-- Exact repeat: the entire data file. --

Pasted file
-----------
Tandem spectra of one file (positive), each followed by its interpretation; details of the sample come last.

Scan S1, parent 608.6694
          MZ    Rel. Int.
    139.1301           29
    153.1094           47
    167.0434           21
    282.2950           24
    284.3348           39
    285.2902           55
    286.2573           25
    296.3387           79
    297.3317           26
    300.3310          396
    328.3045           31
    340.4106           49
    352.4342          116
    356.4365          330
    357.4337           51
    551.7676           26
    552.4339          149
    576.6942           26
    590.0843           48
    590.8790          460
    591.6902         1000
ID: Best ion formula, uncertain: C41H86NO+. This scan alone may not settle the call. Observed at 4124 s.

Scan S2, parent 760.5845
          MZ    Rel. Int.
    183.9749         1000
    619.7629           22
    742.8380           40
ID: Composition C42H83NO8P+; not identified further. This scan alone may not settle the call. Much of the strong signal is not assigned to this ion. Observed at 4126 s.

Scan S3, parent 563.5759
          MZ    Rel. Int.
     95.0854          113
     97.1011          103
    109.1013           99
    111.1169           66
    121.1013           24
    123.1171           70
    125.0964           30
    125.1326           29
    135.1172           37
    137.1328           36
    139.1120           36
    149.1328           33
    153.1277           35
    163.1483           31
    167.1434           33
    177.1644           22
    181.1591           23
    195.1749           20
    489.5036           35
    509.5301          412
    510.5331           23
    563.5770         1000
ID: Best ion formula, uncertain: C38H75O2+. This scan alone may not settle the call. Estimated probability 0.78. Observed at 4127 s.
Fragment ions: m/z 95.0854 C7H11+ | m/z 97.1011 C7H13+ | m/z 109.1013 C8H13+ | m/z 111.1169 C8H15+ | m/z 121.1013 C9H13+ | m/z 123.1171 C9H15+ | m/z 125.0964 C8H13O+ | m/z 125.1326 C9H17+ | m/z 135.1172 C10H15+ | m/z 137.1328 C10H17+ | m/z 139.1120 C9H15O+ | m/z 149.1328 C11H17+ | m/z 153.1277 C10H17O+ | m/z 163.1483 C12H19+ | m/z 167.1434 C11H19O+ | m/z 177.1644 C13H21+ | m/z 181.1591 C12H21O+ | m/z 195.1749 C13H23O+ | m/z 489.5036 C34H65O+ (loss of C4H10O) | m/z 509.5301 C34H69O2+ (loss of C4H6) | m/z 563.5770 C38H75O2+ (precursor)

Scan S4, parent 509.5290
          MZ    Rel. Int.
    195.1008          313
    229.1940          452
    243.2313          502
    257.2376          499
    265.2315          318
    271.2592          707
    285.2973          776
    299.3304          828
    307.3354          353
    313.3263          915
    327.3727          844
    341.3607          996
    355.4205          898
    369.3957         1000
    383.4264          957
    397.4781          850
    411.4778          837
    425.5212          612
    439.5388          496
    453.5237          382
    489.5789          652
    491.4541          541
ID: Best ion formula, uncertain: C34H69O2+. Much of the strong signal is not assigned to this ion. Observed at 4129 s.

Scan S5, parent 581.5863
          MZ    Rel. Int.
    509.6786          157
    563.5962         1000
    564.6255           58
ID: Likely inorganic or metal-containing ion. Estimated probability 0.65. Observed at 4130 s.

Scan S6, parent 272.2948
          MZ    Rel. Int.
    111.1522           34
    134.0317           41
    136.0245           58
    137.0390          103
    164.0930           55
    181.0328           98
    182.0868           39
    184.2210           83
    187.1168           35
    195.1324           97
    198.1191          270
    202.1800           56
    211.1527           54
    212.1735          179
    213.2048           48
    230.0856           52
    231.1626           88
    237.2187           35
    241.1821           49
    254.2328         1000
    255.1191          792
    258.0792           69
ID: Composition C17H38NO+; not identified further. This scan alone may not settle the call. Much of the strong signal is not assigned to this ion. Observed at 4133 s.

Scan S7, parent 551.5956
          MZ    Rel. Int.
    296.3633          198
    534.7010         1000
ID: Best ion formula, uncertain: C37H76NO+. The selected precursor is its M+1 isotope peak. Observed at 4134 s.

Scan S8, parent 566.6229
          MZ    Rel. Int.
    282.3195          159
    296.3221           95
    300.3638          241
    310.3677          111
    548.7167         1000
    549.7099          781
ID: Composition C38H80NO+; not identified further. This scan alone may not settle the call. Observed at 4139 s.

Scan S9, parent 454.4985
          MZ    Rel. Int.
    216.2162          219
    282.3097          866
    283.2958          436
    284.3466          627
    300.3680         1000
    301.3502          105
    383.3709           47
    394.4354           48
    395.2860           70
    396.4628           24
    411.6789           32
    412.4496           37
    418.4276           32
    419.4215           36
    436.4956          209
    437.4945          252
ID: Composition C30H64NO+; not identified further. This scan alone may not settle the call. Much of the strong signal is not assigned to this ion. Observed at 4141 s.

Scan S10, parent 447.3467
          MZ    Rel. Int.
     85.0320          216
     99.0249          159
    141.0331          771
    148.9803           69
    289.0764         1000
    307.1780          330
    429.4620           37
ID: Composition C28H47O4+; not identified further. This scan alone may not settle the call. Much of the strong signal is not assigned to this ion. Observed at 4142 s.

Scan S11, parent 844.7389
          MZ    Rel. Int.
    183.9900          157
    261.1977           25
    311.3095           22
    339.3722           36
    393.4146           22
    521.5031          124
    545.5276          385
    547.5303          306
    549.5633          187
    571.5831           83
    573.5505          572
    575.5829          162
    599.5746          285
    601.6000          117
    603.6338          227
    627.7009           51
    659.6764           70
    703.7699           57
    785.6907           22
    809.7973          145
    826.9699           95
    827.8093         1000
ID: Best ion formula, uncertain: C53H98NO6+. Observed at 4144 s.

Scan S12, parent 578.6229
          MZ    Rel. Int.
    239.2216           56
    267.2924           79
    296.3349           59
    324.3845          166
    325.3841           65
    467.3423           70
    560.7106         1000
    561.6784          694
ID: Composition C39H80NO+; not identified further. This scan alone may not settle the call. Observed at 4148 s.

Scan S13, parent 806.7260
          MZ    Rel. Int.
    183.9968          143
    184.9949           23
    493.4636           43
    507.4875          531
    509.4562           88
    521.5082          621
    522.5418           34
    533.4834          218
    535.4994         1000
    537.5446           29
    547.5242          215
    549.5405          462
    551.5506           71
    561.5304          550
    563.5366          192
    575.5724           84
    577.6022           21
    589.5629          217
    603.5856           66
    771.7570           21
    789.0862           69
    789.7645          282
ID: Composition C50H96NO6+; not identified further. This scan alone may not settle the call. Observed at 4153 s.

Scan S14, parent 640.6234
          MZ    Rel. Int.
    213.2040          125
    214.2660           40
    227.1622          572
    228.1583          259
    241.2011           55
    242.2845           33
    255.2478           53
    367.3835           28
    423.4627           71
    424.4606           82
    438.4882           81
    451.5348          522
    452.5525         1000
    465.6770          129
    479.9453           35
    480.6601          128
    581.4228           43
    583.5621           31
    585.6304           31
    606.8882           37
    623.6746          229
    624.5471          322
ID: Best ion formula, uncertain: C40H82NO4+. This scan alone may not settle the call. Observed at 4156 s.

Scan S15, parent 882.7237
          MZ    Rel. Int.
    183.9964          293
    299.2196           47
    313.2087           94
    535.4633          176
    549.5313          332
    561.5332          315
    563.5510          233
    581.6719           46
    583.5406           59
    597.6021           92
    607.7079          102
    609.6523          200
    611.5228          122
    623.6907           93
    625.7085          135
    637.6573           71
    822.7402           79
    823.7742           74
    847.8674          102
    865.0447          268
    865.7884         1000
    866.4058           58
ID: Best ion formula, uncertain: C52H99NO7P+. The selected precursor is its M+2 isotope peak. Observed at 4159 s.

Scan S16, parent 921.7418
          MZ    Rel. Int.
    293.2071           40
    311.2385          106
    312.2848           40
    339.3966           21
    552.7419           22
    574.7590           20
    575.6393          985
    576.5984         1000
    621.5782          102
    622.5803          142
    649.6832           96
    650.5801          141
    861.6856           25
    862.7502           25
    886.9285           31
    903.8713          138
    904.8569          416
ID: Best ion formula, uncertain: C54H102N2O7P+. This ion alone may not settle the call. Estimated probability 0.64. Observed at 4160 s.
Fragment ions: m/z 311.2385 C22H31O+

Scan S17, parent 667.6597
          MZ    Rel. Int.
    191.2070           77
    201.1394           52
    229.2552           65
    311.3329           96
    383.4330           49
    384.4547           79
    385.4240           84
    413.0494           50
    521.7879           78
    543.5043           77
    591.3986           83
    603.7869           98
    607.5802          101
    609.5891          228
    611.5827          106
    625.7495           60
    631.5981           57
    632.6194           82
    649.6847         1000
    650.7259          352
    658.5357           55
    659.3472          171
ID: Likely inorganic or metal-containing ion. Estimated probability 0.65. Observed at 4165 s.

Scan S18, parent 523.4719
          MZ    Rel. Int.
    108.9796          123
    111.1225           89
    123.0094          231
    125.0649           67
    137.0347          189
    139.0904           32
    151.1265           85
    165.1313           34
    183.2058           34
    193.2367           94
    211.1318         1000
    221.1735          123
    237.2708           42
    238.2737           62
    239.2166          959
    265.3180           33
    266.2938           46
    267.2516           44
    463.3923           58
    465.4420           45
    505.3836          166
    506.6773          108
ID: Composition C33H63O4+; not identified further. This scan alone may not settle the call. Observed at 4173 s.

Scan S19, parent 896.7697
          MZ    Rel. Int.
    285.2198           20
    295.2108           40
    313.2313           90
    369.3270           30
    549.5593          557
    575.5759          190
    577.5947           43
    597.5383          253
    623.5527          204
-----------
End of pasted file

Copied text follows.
Tandem spectra of one file (positive), each followed by its interpretation; details of the sample come last.

Scan S1, parent 608.6694
          MZ    Rel. Int.
    139.1301           29
    153.1094           47
    167.0434           21
    282.2950           24
    284.3348           39
    285.2902           55
    286.2573           25
    296.3387           79
    297.3317           26
    300.3310          396
    328.3045           31
    340.4106           49
    352.4342          116
    356.4365          330
    357.4337           51
    551.7676           26
    552.4339          149
    576.6942           26
    590.0843           48
    590.8790          460
    591.6902         1000
ID: Best ion formula, uncertain: C41H86NO+. This scan alone may not settle the call. Observed at 4124 s.

Scan S2, parent 760.5845
          MZ    Rel. Int.
    183.9749         1000
    619.7629           22
    742.8380           40
ID: Composition C42H83NO8P+; not identified further. This scan alone may not settle the call. Much of the strong signal is not assigned to this ion. Observed at 4126 s.

Scan S3, parent 563.5759
          MZ    Rel. Int.
     95.0854          113
     97.1011          103
    109.1013           99
    111.1169           66
    121.1013           24
    123.1171           70
    125.0964           30
    125.1326           29
    135.1172           37
    137.1328           36
    139.1120           36
    149.1328           33
    153.1277           35
    163.1483           31
    167.1434           33
    177.1644           22
    181.1591           23
    195.1749           20
    489.5036           35
    509.5301          412
    510.5331           23
    563.5770         1000
ID: Best ion formula, uncertain: C38H75O2+. This scan alone may not settle the call. Estimated probability 0.78. Observed at 4127 s.
Fragment ions: m/z 95.0854 C7H11+ | m/z 97.1011 C7H13+ | m/z 109.1013 C8H13+ | m/z 111.1169 C8H15+ | m/z 121.1013 C9H13+ | m/z 123.1171 C9H15+ | m/z 125.0964 C8H13O+ | m/z 125.1326 C9H17+ | m/z 135.1172 C10H15+ | m/z 137.1328 C10H17+ | m/z 139.1120 C9H15O+ | m/z 149.1328 C11H17+ | m/z 153.1277 C10H17O+ | m/z 163.1483 C12H19+ | m/z 167.1434 C11H19O+ | m/z 177.1644 C13H21+ | m/z 181.1591 C12H21O+ | m/z 195.1749 C13H23O+ | m/z 489.5036 C34H65O+ (loss of C4H10O) | m/z 509.5301 C34H69O2+ (loss of C4H6) | m/z 563.5770 C38H75O2+ (precursor)

Scan S4, parent 509.5290
          MZ    Rel. Int.
    195.1008          313
    229.1940          452
    243.2313          502
    257.2376          499
    265.2315          318
    271.2592          707
    285.2973          776
    299.3304          828
    307.3354          353
    313.3263          915
    327.3727          844
    341.3607          996
    355.4205          898
    369.3957         1000
    383.4264          957
    397.4781          850
    411.4778          837
    425.5212          612
    439.5388          496
    453.5237          382
    489.5789          652
    491.4541          541
ID: Best ion formula, uncertain: C34H69O2+. Much of the strong signal is not assigned to this ion. Observed at 4129 s.

Scan S5, parent 581.5863
          MZ    Rel. Int.
    509.6786          157
    563.5962         1000
    564.6255           58
ID: Likely inorganic or metal-containing ion. Estimated probability 0.65. Observed at 4130 s.

Scan S6, parent 272.2948
          MZ    Rel. Int.
    111.1522           34
    134.0317           41
    136.0245           58
    137.0390          103
    164.0930           55
    181.0328           98
    182.0868           39
    184.2210           83
    187.1168           35
    195.1324           97
    198.1191          270
    202.1800           56
    211.1527           54
    212.1735          179
    213.2048           48
    230.0856           52
    231.1626           88
    237.2187           35
    241.1821           49
    254.2328         1000
    255.1191          792
    258.0792           69
ID: Composition C17H38NO+; not identified further. This scan alone may not settle the call. Much of the strong signal is not assigned to this ion. Observed at 4133 s.

Scan S7, parent 551.5956
          MZ    Rel. Int.
    296.3633          198
    534.7010         1000
ID: Best ion formula, uncertain: C37H76NO+. The selected precursor is its M+1 isotope peak. Observed at 4134 s.

Scan S8, parent 566.6229
          MZ    Rel. Int.
    282.3195          159
    296.3221           95
    300.3638          241
    310.3677          111
    548.7167         1000
    549.7099          781
ID: Composition C38H80NO+; not identified further. This scan alone may not settle the call. Observed at 4139 s.

Scan S9, parent 454.4985
          MZ    Rel. Int.
    216.2162          219
    282.3097          866
    283.2958          436
    284.3466          627
    300.3680         1000
    301.3502          105
    383.3709           47
    394.4354           48
    395.2860           70
    396.4628           24
    411.6789           32
    412.4496           37
    418.4276           32
    419.4215           36
    436.4956          209
    437.4945          252
ID: Composition C30H64NO+; not identified further. This scan alone may not settle the call. Much of the strong signal is not assigned to this ion. Observed at 4141 s.

Scan S10, parent 447.3467
          MZ    Rel. Int.
     85.0320          216
     99.0249          159
    141.0331          771
    148.9803           69
    289.0764         1000
    307.1780          330
    429.4620           37
ID: Composition C28H47O4+; not identified further. This scan alone may not settle the call. Much of the strong signal is not assigned to this ion. Observed at 4142 s.

Scan S11, parent 844.7389
          MZ    Rel. Int.
    183.9900          157
    261.1977           25
    311.3095           22
    339.3722           36
    393.4146           22
    521.5031          124
    545.5276          385
    547.5303          306
    549.5633          187
    571.5831           83
    573.5505          572
    575.5829          162
    599.5746          285
    601.6000          117
    603.6338          227
    627.7009           51
    659.6764           70
    703.7699           57
    785.6907           22
    809.7973          145
    826.9699           95
    827.8093         1000
ID: Best ion formula, uncertain: C53H98NO6+. Observed at 4144 s.

Scan S12, parent 578.6229
          MZ    Rel. Int.
    239.2216           56
    267.2924           79
    296.3349           59
    324.3845          166
    325.3841           65
    467.3423           70
    560.7106         1000
    561.6784          694
ID: Composition C39H80NO+; not identified further. This scan alone may not settle the call. Observed at 4148 s.

Scan S13, parent 806.7260
          MZ    Rel. Int.
    183.9968          143
    184.9949           23
    493.4636           43
    507.4875          531
    509.4562           88
    521.5082          621
    522.5418           34
    533.4834          218
    535.4994         1000
    537.5446           29
    547.5242          215
    549.5405          462
    551.5506           71
    561.5304          550
    563.5366          192
    575.5724           84
    577.6022           21
    589.5629          217
    603.5856           66
    771.7570           21
    789.0862           69
    789.7645          282
ID: Composition C50H96NO6+; not identified further. This scan alone may not settle the call. Observed at 4153 s.

Scan S14, parent 640.6234
          MZ    Rel. Int.
    213.2040          125
    214.2660           40
    227.1622          572
    228.1583          259
    241.2011           55
    242.2845           33
    255.2478           53
    367.3835           28
    423.4627           71
    424.4606           82
    438.4882           81
    451.5348          522
    452.5525         1000
    465.6770          129
    479.9453           35
    480.6601          128
    581.4228           43
    583.5621           31
    585.6304           31
    606.8882           37
    623.6746          229
    624.5471          322
ID: Best ion formula, uncertain: C40H82NO4+. This scan alone may not settle the call. Observed at 4156 s.

Scan S15, parent 882.7237
          MZ    Rel. Int.
    183.9964          293
    299.2196           47
    313.2087           94
    535.4633          176
    549.5313          332
    561.5332          315
    563.5510          233
    581.6719           46
    583.5406           59
    597.6021           92
    607.7079          102
    609.6523          200
    611.5228          122
    623.6907           93
    625.7085          135
    637.6573           71
    822.7402           79
    823.7742           74
    847.8674          102
    865.0447          268
    865.7884         1000
    866.4058           58
ID: Best ion formula, uncertain: C52H99NO7P+. The selected precursor is its M+2 isotope peak. Observed at 4159 s.

Scan S16, parent 921.7418
          MZ    Rel. Int.
    293.2071           40
    311.2385          106
    312.2848           40
    339.3966           21
    552.7419           22
    574.7590           20
    575.6393          985
    576.5984         1000
    621.5782          102
    622.5803          142
    649.6832           96
    650.5801          141
    861.6856           25
    862.7502           25
    886.9285           31
    903.8713          138
    904.8569          416
ID: Best ion formula, uncertain: C54H102N2O7P+. This ion alone may not settle the call. Estimated probability 0.64. Observed at 4160 s.
Fragment ions: m/z 311.2385 C22H31O+

Scan S17, parent 667.6597
          MZ    Rel. Int.
    191.2070           77
    201.1394           52
    229.2552           65
    311.3329           96
    383.4330           49
    384.4547           79
    385.4240           84
    413.0494           50
    521.7879           78
    543.5043           77
    591.3986           83
    603.7869           98
    607.5802          101
    609.5891          228
    611.5827          106
    625.7495           60
    631.5981           57
    632.6194           82
    649.6847         1000
    650.7259          352
    658.5357           55
    659.3472          171
ID: Likely inorganic or metal-containing ion. Estimated probability 0.65. Observed at 4165 s.

Scan S18, parent 523.4719
          MZ    Rel. Int.
    108.9796          123
    111.1225           89
    123.0094          231
    125.0649           67
    137.0347          189
    139.0904           32
    151.1265           85
    165.1313           34
    183.2058           34
    193.2367           94
    211.1318         1000
    221.1735          123
    237.2708           42
    238.2737           62
    239.2166          959
    265.3180           33
    266.2938           46
    267.2516           44
    463.3923           58
    465.4420           45
    505.3836          166
    506.6773          108
ID: Composition C33H63O4+; not identified further. This scan alone may not settle the call. Observed at 4173 s.

Scan S19, parent 896.7697
          MZ    Rel. Int.
    285.2198           20
    295.2108           40
    313.2313           90
    369.3270           30
    549.5593          557
    575.5759          190
    577.5947           43
    597.5383          253
    623.5527          204